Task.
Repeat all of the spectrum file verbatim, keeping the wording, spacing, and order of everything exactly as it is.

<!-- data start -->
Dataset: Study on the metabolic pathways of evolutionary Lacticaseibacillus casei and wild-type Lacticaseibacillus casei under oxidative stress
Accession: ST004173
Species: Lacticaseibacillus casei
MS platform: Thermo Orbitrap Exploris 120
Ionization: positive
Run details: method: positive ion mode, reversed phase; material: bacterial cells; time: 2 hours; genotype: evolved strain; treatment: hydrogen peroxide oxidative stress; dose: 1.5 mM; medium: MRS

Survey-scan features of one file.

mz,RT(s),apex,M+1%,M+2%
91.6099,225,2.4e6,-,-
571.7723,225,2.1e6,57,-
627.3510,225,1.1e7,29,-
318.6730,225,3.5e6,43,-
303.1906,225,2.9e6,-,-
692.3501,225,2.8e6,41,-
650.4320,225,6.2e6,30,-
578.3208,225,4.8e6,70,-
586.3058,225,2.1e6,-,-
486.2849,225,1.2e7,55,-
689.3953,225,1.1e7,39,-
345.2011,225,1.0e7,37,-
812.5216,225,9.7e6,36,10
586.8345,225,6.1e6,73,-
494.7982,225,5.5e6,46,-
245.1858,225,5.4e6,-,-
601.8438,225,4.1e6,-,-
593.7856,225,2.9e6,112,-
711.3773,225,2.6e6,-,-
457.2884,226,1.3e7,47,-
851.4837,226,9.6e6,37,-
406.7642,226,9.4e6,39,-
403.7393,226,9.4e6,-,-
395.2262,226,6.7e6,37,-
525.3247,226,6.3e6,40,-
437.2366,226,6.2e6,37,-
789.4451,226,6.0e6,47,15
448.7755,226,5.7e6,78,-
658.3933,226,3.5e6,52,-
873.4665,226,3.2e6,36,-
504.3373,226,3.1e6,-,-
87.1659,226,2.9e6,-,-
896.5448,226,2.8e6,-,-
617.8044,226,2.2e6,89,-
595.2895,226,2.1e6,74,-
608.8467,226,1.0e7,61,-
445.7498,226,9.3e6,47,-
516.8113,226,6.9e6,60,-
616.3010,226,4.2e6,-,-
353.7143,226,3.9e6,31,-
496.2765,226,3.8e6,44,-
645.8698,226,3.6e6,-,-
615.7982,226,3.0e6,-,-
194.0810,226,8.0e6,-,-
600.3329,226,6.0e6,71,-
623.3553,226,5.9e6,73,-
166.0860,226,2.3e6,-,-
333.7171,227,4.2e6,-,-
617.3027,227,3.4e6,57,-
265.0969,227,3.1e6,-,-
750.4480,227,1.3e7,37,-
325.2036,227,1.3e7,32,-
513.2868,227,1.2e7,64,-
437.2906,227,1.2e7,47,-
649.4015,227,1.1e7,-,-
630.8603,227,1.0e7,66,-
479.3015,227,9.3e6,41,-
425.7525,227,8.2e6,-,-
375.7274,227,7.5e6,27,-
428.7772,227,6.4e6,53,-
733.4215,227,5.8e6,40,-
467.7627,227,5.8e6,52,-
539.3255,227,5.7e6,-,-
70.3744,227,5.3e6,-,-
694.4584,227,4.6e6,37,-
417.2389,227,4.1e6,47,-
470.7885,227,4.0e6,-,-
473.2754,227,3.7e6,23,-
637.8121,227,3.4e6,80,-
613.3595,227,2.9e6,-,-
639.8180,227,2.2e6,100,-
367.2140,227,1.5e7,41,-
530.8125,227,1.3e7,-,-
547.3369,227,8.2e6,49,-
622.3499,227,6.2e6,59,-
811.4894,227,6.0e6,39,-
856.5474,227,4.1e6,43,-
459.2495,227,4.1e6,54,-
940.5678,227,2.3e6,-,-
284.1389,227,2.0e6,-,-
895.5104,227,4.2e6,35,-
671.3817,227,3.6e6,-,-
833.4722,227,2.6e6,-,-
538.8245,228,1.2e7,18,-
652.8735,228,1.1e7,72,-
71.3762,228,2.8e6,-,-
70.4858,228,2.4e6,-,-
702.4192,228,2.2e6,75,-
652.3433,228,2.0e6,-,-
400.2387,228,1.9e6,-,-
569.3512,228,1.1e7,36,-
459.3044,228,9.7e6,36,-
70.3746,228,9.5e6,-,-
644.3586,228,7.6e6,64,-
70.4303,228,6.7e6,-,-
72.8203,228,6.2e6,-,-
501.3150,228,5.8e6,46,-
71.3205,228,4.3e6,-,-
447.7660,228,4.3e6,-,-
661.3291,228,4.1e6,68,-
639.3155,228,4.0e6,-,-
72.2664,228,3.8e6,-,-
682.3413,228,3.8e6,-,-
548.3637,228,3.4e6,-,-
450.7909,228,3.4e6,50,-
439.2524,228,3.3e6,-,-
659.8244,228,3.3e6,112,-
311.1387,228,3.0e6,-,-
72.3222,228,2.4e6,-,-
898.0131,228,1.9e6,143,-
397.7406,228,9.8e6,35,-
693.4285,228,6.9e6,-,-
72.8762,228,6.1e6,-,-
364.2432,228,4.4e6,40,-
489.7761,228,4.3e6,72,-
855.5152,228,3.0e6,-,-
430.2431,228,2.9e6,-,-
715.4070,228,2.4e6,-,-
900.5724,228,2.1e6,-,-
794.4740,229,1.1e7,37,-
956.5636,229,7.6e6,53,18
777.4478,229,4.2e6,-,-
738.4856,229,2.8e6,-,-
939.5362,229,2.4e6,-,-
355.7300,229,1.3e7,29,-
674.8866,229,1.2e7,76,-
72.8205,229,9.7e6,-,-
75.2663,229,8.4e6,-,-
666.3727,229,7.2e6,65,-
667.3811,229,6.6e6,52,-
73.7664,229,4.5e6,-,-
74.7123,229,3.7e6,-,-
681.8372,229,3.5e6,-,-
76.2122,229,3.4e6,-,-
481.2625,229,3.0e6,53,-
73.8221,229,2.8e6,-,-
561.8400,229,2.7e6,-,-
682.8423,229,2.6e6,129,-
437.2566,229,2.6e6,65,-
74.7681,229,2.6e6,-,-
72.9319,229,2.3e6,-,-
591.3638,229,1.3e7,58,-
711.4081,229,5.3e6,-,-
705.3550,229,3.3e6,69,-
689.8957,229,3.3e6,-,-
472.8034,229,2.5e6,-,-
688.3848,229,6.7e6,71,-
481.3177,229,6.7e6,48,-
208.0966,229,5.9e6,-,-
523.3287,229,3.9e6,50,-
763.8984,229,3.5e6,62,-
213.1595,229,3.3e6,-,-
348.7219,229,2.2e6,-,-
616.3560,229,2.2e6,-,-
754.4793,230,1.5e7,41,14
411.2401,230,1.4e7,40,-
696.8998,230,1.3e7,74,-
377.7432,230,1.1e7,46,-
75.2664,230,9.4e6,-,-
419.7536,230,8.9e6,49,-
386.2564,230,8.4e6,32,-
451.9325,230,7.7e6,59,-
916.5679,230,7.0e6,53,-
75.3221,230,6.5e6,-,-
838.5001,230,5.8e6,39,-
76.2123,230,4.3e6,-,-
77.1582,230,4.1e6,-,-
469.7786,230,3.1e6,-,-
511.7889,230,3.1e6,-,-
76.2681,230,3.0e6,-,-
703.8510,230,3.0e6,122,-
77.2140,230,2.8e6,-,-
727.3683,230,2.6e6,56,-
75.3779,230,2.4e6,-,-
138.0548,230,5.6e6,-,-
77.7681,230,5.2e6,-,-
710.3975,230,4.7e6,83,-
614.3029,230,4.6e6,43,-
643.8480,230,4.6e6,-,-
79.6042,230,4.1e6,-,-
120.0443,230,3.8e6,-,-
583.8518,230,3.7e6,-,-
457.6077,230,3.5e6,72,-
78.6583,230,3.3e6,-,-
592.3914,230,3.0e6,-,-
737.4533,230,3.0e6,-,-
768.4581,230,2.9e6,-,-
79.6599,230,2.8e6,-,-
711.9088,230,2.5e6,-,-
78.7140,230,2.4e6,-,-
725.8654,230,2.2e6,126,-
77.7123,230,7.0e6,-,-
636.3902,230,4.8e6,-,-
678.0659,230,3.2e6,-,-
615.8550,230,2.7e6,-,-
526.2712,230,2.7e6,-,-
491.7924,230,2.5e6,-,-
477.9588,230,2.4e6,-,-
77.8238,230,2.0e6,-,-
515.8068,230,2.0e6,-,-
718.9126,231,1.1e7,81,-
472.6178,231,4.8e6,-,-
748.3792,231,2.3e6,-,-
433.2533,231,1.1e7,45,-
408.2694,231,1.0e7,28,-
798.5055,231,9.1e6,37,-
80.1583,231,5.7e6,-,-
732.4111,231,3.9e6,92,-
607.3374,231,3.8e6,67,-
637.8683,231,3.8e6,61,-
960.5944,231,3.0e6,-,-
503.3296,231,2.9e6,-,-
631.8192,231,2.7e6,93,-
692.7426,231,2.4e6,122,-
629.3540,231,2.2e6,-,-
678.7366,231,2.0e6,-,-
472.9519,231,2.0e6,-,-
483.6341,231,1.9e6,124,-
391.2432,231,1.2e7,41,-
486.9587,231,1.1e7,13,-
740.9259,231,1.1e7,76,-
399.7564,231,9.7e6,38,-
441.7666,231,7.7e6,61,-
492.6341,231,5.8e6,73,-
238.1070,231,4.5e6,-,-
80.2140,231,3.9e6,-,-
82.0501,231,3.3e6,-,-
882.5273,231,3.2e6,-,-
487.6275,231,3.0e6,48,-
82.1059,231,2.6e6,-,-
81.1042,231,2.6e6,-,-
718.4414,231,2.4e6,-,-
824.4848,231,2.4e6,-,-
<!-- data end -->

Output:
Dataset: Study on the metabolic pathways of evolutionary Lacticaseibacillus casei and wild-type Lacticaseibacillus casei under oxidative stress
Accession: ST004173
Species: Lacticaseibacillus casei
MS platform: Thermo Orbitrap Exploris 120
Ionization: positive
Run details: method: positive ion mode, reversed phase; material: bacterial cells; time: 2 hours; genotype: evolved strain; treatment: hydrogen peroxide oxidative stress; dose: 1.5 mM; medium: MRS

Survey-scan features of one file.

mz,RT(s),apex,M+1%,M+2%
91.6099,225,2.4e6,-,-
571.7723,225,2.1e6,57,-
627.3510,225,1.1e7,29,-
318.6730,225,3.5e6,43,-
303.1906,225,2.9e6,-,-
692.3501,225,2.8e6,41,-
650.4320,225,6.2e6,30,-
578.3208,225,4.8e6,70,-
586.3058,225,2.1e6,-,-
486.2849,225,1.2e7,55,-
689.3953,225,1.1e7,39,-
345.2011,225,1.0e7,37,-
812.5216,225,9.7e6,36,10
586.8345,225,6.1e6,73,-
494.7982,225,5.5e6,46,-
245.1858,225,5.4e6,-,-
601.8438,225,4.1e6,-,-
593.7856,225,2.9e6,112,-
711.3773,225,2.6e6,-,-
457.2884,226,1.3e7,47,-
851.4837,226,9.6e6,37,-
406.7642,226,9.4e6,39,-
403.7393,226,9.4e6,-,-
395.2262,226,6.7e6,37,-
525.3247,226,6.3e6,40,-
437.2366,226,6.2e6,37,-
789.4451,226,6.0e6,47,15
448.7755,226,5.7e6,78,-
658.3933,226,3.5e6,52,-
873.4665,226,3.2e6,36,-
504.3373,226,3.1e6,-,-
87.1659,226,2.9e6,-,-
896.5448,226,2.8e6,-,-
617.8044,226,2.2e6,89,-
595.2895,226,2.1e6,74,-
608.8467,226,1.0e7,61,-
445.7498,226,9.3e6,47,-
516.8113,226,6.9e6,60,-
616.3010,226,4.2e6,-,-
353.7143,226,3.9e6,31,-
496.2765,226,3.8e6,44,-
645.8698,226,3.6e6,-,-
615.7982,226,3.0e6,-,-
194.0810,226,8.0e6,-,-
600.3329,226,6.0e6,71,-
623.3553,226,5.9e6,73,-
166.0860,226,2.3e6,-,-
333.7171,227,4.2e6,-,-
617.3027,227,3.4e6,57,-
265.0969,227,3.1e6,-,-
750.4480,227,1.3e7,37,-
325.2036,227,1.3e7,32,-
513.2868,227,1.2e7,64,-
437.2906,227,1.2e7,47,-
649.4015,227,1.1e7,-,-
630.8603,227,1.0e7,66,-
479.3015,227,9.3e6,41,-
425.7525,227,8.2e6,-,-
375.7274,227,7.5e6,27,-
428.7772,227,6.4e6,53,-
733.4215,227,5.8e6,40,-
467.7627,227,5.8e6,52,-
539.3255,227,5.7e6,-,-
70.3744,227,5.3e6,-,-
694.4584,227,4.6e6,37,-
417.2389,227,4.1e6,47,-
470.7885,227,4.0e6,-,-
473.2754,227,3.7e6,23,-
637.8121,227,3.4e6,80,-
613.3595,227,2.9e6,-,-
639.8180,227,2.2e6,100,-
367.2140,227,1.5e7,41,-
530.8125,227,1.3e7,-,-
547.3369,227,8.2e6,49,-
622.3499,227,6.2e6,59,-
811.4894,227,6.0e6,39,-
856.5474,227,4.1e6,43,-
459.2495,227,4.1e6,54,-
940.5678,227,2.3e6,-,-
284.1389,227,2.0e6,-,-
895.5104,227,4.2e6,35,-
671.3817,227,3.6e6,-,-
833.4722,227,2.6e6,-,-
538.8245,228,1.2e7,18,-
652.8735,228,1.1e7,72,-
71.3762,228,2.8e6,-,-
70.4858,228,2.4e6,-,-
702.4192,228,2.2e6,75,-
652.3433,228,2.0e6,-,-
400.2387,228,1.9e6,-,-
569.3512,228,1.1e7,36,-
459.3044,228,9.7e6,36,-
70.3746,228,9.5e6,-,-
644.3586,228,7.6e6,64,-
70.4303,228,6.7e6,-,-
72.8203,228,6.2e6,-,-
501.3150,228,5.8e6,46,-
71.3205,228,4.3e6,-,-
447.7660,228,4.3e6,-,-
661.3291,228,4.1e6,68,-
639.3155,228,4.0e6,-,-
72.2664,228,3.8e6,-,-
682.3413,228,3.8e6,-,-
548.3637,228,3.4e6,-,-
450.7909,228,3.4e6,50,-
439.2524,228,3.3e6,-,-
659.8244,228,3.3e6,112,-
311.1387,228,3.0e6,-,-
72.3222,228,2.4e6,-,-
898.0131,228,1.9e6,143,-
397.7406,228,9.8e6,35,-
693.4285,228,6.9e6,-,-
72.8762,228,6.1e6,-,-
364.2432,228,4.4e6,40,-
489.7761,228,4.3e6,72,-
855.5152,228,3.0e6,-,-
430.2431,228,2.9e6,-,-
715.4070,228,2.4e6,-,-
900.5724,228,2.1e6,-,-
794.4740,229,1.1e7,37,-
956.5636,229,7.6e6,53,18
777.4478,229,4.2e6,-,-
738.4856,229,2.8e6,-,-
939.5362,229,2.4e6,-,-
355.7300,229,1.3e7,29,-
674.8866,229,1.2e7,76,-
72.8205,229,9.7e6,-,-
75.2663,229,8.4e6,-,-
666.3727,229,7.2e6,65,-
667.3811,229,6.6e6,52,-
73.7664,229,4.5e6,-,-
74.7123,229,3.7e6,-,-
681.8372,229,3.5e6,-,-
76.2122,229,3.4e6,-,-
481.2625,229,3.0e6,53,-
73.8221,229,2.8e6,-,-
561.8400,229,2.7e6,-,-
682.8423,229,2.6e6,129,-
437.2566,229,2.6e6,65,-
74.7681,229,2.6e6,-,-
72.9319,229,2.3e6,-,-
591.3638,229,1.3e7,58,-
711.4081,229,5.3e6,-,-
705.3550,229,3.3e6,69,-
689.8957,229,3.3e6,-,-
472.8034,229,2.5e6,-,-
688.3848,229,6.7e6,71,-
481.3177,229,6.7e6,48,-
208.0966,229,5.9e6,-,-
523.3287,229,3.9e6,50,-
763.8984,229,3.5e6,62,-
213.1595,229,3.3e6,-,-
348.7219,229,2.2e6,-,-
616.3560,229,2.2e6,-,-
754.4793,230,1.5e7,41,14
411.2401,230,1.4e7,40,-
696.8998,230,1.3e7,74,-
377.7432,230,1.1e7,46,-
75.2664,230,9.4e6,-,-
419.7536,230,8.9e6,49,-
386.2564,230,8.4e6,32,-
451.9325,230,7.7e6,59,-
916.5679,230,7.0e6,53,-
75.3221,230,6.5e6,-,-
838.5001,230,5.8e6,39,-
76.2123,230,4.3e6,-,-
77.1582,230,4.1e6,-,-
469.7786,230,3.1e6,-,-
511.7889,230,3.1e6,-,-
76.2681,230,3.0e6,-,-
703.8510,230,3.0e6,122,-
77.2140,230,2.8e6,-,-
727.3683,230,2.6e6,56,-
75.3779,230,2.4e6,-,-
138.0548,230,5.6e6,-,-
77.7681,230,5.2e6,-,-
710.3975,230,4.7e6,83,-
614.3029,230,4.6e6,43,-
643.8480,230,4.6e6,-,-
79.6042,230,4.1e6,-,-
120.0443,230,3.8e6,-,-
583.8518,230,3.7e6,-,-
457.6077,230,3.5e6,72,-
78.6583,230,3.3e6,-,-
592.3914,230,3.0e6,-,-
737.4533,230,3.0e6,-,-
768.4581,230,2.9e6,-,-
79.6599,230,2.8e6,-,-
711.9088,230,2.5e6,-,-
78.7140,230,2.4e6,-,-
725.8654,230,2.2e6,126,-
77.7123,230,7.0e6,-,-
636.3902,230,4.8e6,-,-
678.0659,230,3.2e6,-,-
615.8550,230,2.7e6,-,-
526.2712,230,2.7e6,-,-
491.7924,230,2.5e6,-,-
477.9588,230,2.4e6,-,-
77.8238,230,2.0e6,-,-
515.8068,230,2.0e6,-,-
718.9126,231,1.1e7,81,-
472.6178,231,4.8e6,-,-
748.3792,231,2.3e6,-,-
433.2533,231,1.1e7,45,-
408.2694,231,1.0e7,28,-
798.5055,231,9.1e6,37,-
80.1583,231,5.7e6,-,-
732.4111,231,3.9e6,92,-
607.3374,231,3.8e6,67,-
637.8683,231,3.8e6,61,-
960.5944,231,3.0e6,-,-
503.3296,231,2.9e6,-,-
631.8192,231,2.7e6,93,-
692.7426,231,2.4e6,122,-
629.3540,231,2.2e6,-,-
678.7366,231,2.0e6,-,-
472.9519,231,2.0e6,-,-
483.6341,231,1.9e6,124,-
391.2432,231,1.2e7,41,-
486.9587,231,1.1e7,13,-
740.9259,231,1.1e7,76,-
399.7564,231,9.7e6,38,-
441.7666,231,7.7e6,61,-
492.6341,231,5.8e6,73,-
238.1070,231,4.5e6,-,-
80.2140,231,3.9e6,-,-
82.0501,231,3.3e6,-,-
882.5273,231,3.2e6,-,-
487.6275,231,3.0e6,48,-
82.1059,231,2.6e6,-,-
81.1042,231,2.6e6,-,-
718.4414,231,2.4e6,-,-
824.4848,231,2.4e6,-,-